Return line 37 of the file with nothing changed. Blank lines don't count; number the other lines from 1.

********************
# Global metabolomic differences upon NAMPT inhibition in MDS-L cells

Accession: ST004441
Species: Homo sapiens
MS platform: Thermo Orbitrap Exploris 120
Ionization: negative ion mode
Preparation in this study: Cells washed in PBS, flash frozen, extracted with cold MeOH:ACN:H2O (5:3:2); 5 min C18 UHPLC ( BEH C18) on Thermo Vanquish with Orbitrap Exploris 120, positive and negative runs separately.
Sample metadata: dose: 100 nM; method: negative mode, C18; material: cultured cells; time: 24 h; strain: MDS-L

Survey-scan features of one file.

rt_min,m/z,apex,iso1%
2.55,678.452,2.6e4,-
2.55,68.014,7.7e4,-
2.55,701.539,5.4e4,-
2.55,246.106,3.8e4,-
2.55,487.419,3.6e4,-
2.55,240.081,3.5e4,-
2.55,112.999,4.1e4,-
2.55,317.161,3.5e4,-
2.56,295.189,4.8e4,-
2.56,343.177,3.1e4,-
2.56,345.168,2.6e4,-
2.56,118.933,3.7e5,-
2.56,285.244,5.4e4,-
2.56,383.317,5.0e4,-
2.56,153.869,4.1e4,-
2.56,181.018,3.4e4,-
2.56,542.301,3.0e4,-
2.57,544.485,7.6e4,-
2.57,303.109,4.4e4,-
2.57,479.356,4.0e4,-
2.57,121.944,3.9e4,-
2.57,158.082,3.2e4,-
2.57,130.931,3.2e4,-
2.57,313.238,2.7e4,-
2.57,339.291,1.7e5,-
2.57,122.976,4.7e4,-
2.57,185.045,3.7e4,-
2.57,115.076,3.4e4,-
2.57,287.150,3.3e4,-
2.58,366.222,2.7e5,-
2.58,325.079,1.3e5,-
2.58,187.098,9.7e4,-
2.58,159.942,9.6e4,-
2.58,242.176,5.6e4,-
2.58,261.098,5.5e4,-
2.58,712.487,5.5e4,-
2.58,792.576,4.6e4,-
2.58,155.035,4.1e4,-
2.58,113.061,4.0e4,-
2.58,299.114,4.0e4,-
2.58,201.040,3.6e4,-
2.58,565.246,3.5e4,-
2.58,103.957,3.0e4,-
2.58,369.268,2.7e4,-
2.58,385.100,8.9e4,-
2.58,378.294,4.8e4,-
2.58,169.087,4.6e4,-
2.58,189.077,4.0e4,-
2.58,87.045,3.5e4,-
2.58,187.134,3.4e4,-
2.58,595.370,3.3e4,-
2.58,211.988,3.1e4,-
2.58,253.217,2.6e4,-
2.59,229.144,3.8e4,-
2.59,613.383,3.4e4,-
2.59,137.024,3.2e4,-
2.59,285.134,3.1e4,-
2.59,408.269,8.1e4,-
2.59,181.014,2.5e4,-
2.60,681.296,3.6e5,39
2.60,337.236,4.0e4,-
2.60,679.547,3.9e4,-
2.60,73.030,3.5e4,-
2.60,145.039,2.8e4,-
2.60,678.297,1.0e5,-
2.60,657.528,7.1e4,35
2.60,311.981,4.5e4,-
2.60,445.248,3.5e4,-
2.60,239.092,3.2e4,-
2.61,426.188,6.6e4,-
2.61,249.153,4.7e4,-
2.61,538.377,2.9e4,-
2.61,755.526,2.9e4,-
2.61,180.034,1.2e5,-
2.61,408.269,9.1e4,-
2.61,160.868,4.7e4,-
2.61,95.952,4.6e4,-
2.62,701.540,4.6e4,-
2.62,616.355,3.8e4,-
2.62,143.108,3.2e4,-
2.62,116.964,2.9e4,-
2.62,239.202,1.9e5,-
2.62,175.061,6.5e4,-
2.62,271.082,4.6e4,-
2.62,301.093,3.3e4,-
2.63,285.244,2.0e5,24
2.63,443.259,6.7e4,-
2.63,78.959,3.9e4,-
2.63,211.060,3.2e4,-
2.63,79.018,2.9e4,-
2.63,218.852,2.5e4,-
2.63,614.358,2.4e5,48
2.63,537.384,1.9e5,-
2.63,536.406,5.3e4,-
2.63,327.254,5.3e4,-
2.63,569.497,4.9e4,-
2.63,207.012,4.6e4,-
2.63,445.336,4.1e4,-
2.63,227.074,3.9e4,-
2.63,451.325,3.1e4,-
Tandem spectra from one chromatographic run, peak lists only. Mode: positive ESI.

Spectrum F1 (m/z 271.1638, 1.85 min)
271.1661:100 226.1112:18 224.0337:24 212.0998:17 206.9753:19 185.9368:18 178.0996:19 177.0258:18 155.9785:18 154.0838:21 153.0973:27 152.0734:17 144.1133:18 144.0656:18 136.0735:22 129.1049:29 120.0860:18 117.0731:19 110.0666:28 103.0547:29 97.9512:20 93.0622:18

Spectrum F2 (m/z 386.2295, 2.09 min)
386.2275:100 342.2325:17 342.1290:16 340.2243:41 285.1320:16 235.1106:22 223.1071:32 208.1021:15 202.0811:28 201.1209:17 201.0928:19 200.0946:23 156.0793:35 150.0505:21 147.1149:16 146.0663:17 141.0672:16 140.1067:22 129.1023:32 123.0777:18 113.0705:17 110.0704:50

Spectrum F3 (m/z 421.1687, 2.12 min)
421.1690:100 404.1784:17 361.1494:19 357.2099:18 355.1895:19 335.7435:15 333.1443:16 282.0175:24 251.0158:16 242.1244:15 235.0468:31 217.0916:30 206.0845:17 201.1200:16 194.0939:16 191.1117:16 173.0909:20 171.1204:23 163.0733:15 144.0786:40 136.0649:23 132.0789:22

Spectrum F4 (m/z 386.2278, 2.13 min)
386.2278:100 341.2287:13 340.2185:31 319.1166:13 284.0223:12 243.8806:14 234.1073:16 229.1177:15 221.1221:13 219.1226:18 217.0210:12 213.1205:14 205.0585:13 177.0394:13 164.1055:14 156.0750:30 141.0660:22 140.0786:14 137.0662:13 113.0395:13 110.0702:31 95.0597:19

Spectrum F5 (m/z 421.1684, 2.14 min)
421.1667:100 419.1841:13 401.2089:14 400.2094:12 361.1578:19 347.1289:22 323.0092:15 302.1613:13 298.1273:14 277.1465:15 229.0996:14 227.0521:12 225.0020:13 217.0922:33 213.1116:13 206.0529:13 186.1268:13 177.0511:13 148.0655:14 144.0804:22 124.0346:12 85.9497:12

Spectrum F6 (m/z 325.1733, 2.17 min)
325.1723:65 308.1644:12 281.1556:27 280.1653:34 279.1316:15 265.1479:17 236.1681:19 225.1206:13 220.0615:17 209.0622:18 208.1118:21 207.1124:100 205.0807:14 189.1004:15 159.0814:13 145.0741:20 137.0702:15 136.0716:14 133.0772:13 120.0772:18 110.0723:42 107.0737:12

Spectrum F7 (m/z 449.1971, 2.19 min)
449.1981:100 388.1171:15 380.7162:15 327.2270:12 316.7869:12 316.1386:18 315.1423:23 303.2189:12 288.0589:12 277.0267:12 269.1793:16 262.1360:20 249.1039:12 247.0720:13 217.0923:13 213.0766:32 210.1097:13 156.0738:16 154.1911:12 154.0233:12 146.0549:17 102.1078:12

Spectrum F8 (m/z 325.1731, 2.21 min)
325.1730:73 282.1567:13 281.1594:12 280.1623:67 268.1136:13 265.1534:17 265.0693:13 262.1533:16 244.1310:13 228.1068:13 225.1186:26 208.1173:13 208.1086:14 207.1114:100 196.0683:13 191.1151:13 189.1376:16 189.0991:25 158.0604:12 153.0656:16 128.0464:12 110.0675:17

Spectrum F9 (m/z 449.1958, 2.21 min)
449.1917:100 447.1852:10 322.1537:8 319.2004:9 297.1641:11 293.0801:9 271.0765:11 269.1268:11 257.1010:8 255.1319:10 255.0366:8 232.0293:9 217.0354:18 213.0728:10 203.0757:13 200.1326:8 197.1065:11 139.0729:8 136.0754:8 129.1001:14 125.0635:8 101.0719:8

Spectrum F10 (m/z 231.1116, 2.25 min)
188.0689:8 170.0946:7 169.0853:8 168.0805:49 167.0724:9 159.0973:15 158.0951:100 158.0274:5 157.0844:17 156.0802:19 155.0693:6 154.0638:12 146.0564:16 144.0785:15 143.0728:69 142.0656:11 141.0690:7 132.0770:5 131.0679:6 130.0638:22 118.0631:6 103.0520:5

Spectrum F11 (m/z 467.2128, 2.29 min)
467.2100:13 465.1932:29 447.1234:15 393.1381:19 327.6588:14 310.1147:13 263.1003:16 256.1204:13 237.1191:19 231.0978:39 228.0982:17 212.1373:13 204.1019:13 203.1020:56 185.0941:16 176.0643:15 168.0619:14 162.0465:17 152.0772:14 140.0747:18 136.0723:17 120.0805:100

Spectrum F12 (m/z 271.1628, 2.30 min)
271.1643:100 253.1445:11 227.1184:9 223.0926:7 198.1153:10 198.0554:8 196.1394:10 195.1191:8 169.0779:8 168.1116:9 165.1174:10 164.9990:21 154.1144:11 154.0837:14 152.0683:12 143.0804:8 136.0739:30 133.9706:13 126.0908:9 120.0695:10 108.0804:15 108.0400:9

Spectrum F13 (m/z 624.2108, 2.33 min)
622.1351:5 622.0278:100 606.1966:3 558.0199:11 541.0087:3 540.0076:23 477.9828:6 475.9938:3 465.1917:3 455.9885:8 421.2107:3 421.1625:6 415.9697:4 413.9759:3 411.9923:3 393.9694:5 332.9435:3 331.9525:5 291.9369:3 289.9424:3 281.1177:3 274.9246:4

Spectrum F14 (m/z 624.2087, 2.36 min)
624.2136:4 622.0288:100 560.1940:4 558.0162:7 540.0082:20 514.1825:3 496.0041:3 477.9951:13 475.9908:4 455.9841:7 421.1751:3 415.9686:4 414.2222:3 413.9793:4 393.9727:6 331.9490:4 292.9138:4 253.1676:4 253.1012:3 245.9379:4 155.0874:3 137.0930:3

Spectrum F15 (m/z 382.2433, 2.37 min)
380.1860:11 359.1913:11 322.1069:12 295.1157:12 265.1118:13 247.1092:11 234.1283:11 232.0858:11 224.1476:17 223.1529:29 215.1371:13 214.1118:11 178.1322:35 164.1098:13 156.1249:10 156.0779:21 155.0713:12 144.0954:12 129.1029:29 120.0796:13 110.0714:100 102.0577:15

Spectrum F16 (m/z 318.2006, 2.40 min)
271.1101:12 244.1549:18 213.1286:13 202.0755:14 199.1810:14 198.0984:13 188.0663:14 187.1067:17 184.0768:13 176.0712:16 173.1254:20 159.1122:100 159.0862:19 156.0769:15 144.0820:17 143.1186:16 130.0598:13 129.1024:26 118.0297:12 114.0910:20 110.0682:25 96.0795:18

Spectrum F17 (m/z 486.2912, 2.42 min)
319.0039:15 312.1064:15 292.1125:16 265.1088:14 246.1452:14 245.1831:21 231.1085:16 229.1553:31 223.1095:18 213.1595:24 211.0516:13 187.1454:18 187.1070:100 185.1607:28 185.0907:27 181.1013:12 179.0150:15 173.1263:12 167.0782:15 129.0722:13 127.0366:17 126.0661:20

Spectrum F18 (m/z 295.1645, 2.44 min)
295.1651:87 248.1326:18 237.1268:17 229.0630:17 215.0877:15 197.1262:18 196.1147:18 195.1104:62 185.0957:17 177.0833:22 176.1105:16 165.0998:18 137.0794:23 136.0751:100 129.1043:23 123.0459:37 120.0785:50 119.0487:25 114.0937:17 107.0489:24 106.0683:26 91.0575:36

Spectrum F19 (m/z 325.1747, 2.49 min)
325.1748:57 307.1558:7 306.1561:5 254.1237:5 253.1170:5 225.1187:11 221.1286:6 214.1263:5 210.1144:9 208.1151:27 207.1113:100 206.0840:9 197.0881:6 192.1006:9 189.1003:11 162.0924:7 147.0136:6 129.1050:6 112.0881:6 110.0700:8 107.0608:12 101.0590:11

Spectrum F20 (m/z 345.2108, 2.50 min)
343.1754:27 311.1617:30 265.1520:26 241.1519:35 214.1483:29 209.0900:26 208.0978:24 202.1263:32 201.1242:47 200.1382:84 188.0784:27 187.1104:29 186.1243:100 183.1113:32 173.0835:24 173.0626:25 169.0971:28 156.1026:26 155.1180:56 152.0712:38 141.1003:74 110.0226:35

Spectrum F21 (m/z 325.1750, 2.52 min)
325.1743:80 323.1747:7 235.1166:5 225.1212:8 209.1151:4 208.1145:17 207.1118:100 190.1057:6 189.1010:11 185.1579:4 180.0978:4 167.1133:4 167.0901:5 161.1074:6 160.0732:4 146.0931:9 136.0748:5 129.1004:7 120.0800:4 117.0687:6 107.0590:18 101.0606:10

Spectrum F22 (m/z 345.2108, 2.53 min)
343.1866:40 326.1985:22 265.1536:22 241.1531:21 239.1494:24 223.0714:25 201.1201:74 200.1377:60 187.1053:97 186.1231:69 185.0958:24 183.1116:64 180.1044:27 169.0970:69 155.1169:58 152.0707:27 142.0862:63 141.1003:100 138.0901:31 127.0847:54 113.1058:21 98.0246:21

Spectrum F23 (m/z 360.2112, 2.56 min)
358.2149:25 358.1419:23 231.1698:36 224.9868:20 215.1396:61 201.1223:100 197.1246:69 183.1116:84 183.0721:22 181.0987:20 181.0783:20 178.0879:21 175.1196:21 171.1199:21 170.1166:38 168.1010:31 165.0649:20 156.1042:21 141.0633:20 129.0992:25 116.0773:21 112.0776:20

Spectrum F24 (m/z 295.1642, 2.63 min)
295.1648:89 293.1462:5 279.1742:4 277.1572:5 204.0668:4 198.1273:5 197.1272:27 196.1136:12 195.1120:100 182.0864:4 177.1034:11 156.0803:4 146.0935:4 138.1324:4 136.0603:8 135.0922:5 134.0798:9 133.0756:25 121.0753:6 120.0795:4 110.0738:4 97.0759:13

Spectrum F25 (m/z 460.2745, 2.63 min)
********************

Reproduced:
2.57,115.076,3.4e4,-